Another great resource is the Health IT government website which has a full list of all certified EHR systems: http://oncchpl.force.com/ehrcert/CHPLHome. It has a large checklist of features for each product, allowing consumers to see, at a glance, what is available and what is missing. That way, consumers know all the details even if the EHR sales rep did not disclose them all. Knowing what to look for can help buyers purchase the best system for their particular practice.

Overall, any change in procedure involves a long, arduous education process. While there are technical problems to overcome in the present, many problems can be prevented with simple education in the future. Using the resources available we can make sure new medical professionals, EHR programmers and consumers all have access to the best resources and knowledge base possible. This is something that can only lead to improvement.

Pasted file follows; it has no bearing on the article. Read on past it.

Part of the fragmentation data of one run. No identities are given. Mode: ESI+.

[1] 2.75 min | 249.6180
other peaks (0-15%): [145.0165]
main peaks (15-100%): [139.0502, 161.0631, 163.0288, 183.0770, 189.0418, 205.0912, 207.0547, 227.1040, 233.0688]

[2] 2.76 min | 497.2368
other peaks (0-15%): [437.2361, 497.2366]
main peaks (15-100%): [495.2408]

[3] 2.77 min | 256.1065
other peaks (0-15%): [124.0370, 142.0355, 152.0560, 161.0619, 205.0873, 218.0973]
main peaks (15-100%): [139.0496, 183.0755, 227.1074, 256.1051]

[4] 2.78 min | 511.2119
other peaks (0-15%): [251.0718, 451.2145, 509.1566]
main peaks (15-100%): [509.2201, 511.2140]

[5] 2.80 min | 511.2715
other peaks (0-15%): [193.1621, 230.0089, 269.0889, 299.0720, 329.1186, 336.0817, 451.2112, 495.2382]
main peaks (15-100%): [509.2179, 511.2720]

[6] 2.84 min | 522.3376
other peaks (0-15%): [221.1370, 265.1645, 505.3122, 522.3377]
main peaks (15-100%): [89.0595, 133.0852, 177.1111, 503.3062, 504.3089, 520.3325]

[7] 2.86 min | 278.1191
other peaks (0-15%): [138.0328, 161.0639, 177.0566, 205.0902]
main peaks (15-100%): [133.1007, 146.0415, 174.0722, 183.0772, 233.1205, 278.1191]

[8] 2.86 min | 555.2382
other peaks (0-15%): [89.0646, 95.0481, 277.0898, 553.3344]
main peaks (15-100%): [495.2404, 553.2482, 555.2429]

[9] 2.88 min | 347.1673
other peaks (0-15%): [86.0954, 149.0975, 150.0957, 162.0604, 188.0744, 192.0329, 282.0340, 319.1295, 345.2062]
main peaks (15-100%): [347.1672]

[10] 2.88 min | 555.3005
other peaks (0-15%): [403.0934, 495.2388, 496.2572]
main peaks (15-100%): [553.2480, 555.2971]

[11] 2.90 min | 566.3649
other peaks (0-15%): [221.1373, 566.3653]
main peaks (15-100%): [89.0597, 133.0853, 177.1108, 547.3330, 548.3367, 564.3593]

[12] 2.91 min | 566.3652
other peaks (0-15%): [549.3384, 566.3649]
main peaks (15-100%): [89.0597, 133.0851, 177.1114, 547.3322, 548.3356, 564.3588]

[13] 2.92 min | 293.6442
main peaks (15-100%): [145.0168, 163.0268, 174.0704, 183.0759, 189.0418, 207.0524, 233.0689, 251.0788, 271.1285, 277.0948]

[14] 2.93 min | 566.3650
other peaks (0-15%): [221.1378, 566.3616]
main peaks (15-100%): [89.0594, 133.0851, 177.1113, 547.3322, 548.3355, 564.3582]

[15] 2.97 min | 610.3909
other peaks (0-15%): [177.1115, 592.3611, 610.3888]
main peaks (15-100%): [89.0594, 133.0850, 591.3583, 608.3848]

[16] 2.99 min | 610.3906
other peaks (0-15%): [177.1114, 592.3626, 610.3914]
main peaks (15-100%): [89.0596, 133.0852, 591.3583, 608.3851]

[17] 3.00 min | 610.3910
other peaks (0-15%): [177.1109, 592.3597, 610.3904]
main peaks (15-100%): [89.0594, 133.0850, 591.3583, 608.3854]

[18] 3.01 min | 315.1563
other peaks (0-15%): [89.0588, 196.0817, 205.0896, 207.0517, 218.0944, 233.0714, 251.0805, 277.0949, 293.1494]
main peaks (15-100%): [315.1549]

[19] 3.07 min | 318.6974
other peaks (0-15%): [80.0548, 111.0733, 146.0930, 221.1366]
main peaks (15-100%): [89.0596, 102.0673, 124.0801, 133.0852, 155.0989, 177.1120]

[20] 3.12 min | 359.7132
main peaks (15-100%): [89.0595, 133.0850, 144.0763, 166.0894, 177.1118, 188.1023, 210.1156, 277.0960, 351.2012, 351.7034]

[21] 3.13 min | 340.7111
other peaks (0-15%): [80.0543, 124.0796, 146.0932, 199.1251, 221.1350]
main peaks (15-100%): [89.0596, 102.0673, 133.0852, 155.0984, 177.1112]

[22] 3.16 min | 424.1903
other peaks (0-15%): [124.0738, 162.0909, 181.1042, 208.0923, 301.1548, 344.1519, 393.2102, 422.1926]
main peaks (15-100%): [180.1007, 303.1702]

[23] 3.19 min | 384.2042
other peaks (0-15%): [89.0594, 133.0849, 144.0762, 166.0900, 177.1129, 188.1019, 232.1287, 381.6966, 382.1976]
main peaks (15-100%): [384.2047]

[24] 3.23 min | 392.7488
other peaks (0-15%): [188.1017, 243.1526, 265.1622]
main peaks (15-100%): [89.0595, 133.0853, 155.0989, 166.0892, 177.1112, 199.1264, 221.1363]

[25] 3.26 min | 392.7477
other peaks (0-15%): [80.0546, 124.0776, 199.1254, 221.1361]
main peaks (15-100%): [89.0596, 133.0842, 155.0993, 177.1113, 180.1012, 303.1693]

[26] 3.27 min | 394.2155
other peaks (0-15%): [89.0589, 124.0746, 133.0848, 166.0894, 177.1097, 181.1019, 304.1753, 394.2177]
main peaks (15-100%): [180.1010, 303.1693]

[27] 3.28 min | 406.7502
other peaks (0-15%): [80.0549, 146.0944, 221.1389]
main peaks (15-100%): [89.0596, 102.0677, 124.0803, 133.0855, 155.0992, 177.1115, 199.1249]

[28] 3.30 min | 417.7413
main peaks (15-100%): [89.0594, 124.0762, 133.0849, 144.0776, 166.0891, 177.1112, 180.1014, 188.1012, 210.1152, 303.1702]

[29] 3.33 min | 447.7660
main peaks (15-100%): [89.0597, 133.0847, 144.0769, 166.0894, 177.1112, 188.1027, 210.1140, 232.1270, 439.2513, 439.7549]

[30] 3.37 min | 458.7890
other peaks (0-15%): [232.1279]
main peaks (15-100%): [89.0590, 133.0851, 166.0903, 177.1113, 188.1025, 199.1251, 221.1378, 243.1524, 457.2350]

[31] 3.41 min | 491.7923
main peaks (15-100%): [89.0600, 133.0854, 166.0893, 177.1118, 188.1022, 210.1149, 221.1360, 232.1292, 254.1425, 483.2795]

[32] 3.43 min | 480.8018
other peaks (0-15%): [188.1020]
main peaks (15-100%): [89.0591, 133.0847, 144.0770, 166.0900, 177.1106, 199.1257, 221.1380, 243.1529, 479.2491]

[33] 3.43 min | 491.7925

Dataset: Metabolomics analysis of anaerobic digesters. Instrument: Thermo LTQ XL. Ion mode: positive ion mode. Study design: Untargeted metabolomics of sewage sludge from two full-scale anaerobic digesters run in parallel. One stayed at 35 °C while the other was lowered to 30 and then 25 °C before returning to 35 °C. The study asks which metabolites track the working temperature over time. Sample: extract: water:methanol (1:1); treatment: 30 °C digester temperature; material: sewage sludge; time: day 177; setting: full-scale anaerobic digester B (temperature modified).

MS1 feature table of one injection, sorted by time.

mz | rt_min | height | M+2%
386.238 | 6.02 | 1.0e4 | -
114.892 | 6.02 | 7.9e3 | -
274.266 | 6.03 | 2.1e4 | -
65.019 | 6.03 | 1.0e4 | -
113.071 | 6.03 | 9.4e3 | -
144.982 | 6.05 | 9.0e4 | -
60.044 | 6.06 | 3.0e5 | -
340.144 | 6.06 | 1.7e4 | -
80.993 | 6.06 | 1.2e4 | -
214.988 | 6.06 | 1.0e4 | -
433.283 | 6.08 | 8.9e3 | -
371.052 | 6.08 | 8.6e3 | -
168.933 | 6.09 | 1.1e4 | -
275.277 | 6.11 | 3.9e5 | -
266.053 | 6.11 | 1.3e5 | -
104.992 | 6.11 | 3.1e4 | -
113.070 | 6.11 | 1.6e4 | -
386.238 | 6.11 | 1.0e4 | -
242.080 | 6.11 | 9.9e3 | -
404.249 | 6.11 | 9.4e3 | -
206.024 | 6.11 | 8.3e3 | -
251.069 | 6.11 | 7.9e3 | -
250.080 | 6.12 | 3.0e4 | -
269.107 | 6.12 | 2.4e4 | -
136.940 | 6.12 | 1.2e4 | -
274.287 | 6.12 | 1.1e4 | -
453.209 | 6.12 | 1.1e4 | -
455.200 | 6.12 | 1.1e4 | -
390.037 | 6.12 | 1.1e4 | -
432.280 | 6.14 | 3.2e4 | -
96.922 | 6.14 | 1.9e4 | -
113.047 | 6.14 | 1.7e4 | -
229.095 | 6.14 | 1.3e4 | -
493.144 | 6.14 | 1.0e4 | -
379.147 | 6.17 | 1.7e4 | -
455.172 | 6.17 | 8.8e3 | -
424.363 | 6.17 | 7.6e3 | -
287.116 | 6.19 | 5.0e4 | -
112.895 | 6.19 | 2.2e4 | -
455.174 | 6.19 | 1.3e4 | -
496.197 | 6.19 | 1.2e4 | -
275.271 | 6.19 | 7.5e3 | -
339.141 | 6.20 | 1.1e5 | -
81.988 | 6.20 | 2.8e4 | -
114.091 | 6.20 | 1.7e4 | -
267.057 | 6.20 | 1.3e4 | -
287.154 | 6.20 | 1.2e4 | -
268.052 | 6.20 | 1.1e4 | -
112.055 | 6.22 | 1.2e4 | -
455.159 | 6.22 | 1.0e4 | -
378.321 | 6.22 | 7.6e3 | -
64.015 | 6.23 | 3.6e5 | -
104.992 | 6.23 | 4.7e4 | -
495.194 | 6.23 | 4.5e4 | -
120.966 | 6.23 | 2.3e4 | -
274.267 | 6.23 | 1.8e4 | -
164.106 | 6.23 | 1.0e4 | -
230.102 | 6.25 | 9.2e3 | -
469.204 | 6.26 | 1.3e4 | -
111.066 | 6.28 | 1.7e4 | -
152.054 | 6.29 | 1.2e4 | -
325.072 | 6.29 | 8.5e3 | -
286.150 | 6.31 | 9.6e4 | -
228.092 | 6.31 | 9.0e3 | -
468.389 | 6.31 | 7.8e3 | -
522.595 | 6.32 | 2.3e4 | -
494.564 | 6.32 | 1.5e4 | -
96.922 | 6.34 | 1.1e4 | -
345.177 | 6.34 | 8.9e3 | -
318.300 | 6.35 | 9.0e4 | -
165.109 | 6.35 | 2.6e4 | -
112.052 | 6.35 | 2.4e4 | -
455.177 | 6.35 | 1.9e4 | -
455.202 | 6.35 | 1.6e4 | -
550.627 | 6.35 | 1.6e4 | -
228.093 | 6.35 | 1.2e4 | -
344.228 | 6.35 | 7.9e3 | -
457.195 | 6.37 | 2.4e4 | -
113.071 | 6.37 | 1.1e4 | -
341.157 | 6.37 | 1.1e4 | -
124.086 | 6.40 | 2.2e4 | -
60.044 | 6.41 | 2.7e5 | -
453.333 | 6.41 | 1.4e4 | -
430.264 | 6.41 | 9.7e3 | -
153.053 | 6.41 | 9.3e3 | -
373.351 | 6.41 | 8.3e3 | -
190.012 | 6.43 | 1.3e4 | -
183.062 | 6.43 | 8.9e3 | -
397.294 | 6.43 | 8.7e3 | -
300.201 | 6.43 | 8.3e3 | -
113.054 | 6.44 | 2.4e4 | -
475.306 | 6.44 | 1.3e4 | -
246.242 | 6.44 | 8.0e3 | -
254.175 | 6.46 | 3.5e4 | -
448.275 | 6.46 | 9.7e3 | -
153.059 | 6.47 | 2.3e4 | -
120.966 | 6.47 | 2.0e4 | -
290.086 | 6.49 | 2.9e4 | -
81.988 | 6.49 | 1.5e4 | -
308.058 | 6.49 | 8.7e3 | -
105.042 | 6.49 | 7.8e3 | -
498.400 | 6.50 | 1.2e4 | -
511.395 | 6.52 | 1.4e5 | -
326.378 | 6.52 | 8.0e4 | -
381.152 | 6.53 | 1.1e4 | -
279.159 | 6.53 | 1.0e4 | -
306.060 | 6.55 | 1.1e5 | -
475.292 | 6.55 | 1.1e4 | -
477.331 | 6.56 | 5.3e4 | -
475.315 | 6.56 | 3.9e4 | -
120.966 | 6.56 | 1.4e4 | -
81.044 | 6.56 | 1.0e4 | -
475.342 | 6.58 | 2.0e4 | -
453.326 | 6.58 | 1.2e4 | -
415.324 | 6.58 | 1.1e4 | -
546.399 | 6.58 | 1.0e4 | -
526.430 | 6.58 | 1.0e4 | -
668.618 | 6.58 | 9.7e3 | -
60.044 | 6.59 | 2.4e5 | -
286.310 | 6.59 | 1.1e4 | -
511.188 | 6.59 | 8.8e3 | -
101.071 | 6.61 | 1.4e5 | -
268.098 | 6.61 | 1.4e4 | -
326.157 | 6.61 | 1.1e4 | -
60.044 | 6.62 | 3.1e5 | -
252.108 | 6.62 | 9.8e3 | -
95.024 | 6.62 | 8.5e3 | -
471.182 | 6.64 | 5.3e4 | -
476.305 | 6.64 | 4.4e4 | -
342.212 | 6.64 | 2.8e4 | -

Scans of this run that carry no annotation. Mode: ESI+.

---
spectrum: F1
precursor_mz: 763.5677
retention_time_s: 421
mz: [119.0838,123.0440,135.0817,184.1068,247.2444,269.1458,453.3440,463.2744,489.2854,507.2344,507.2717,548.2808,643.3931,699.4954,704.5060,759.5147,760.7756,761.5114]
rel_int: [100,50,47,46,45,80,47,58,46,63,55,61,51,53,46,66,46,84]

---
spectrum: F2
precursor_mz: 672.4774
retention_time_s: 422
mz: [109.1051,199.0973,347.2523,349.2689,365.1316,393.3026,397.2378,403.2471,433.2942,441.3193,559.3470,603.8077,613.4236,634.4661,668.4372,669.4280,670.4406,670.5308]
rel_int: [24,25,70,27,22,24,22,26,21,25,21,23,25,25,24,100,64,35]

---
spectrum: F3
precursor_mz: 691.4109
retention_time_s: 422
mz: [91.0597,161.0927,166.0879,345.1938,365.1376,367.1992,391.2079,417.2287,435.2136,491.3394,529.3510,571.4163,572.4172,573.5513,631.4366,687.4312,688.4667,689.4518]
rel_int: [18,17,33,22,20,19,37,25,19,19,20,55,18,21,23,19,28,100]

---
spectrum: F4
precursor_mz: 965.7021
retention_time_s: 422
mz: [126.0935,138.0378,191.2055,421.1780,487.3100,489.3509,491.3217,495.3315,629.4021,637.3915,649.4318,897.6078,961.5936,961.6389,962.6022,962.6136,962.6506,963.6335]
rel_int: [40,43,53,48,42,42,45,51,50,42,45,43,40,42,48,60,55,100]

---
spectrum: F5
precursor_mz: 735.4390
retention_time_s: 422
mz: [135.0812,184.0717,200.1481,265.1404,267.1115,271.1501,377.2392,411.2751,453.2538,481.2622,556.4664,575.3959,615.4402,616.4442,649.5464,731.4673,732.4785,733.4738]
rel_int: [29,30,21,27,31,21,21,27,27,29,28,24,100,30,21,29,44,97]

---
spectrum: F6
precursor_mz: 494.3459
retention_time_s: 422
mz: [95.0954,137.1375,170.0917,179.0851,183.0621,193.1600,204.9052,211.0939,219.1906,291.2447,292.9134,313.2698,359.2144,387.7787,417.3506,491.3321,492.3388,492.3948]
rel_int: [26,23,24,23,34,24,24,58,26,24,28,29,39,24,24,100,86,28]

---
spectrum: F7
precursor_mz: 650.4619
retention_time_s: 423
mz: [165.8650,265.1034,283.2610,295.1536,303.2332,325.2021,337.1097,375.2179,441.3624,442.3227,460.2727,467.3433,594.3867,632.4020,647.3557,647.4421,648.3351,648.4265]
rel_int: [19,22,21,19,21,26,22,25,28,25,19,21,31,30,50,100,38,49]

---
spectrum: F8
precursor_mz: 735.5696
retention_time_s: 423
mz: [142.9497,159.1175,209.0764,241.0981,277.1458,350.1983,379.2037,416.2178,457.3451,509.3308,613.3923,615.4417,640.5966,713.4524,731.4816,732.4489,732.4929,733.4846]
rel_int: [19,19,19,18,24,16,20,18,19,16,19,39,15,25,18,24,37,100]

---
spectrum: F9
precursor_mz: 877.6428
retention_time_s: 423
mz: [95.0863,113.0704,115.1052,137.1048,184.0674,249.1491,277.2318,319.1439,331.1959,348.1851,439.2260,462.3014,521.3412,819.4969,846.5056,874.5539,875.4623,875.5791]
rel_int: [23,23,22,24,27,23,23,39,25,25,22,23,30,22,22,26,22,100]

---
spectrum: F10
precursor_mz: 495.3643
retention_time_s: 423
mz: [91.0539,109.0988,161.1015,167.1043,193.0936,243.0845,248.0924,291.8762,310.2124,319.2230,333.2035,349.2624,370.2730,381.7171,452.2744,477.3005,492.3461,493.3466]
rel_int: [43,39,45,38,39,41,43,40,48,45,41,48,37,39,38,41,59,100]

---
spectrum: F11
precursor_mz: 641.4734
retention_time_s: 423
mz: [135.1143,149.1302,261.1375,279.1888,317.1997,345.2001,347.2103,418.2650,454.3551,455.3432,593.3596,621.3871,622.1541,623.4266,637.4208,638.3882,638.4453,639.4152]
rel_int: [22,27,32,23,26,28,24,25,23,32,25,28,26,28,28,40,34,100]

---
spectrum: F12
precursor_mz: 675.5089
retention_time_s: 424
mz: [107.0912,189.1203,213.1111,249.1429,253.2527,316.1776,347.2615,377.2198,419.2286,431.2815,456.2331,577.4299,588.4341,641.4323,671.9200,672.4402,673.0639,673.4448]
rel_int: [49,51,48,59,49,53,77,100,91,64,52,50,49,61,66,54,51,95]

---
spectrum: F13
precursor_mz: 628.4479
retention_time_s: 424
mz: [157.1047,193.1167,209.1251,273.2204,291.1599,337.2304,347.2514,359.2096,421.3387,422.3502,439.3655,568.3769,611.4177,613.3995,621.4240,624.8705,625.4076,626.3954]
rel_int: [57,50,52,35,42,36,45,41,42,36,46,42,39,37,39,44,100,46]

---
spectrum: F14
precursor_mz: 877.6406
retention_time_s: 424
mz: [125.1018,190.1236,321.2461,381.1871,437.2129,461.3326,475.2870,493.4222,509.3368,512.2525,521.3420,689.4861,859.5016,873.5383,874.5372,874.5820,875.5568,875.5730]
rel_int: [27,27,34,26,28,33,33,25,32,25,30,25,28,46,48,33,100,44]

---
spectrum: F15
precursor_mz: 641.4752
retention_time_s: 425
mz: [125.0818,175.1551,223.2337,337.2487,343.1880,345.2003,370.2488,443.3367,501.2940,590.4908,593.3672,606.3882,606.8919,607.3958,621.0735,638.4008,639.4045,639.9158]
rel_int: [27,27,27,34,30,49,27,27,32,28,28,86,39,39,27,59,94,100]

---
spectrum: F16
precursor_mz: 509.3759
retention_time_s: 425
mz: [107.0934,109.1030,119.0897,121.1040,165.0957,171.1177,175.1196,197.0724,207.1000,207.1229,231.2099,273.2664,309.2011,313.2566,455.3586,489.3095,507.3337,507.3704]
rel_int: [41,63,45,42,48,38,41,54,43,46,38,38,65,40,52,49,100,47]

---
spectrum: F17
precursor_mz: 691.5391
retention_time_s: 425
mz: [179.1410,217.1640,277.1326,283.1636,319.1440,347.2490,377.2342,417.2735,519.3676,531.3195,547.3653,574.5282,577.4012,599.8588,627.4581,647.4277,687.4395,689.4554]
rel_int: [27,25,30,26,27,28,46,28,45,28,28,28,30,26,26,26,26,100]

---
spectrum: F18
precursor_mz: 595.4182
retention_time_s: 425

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US Healthcare IT Market Outlook to 2017

The U.S. Healthcare IT market has been growing rapidly and offering immense opportunities for players involved in the business.

The market is performing on the back of new product introductions and evolving industry standards. With the cloud computing making a buzz, the U.S. Healthcare IT market is poised to reach new heights. Increasing acceptance of E-health and M-health among medical professionals and hospitals; growing awareness for quality among patients; active participation of players; and new government measures towards rural areas will augment the market growth.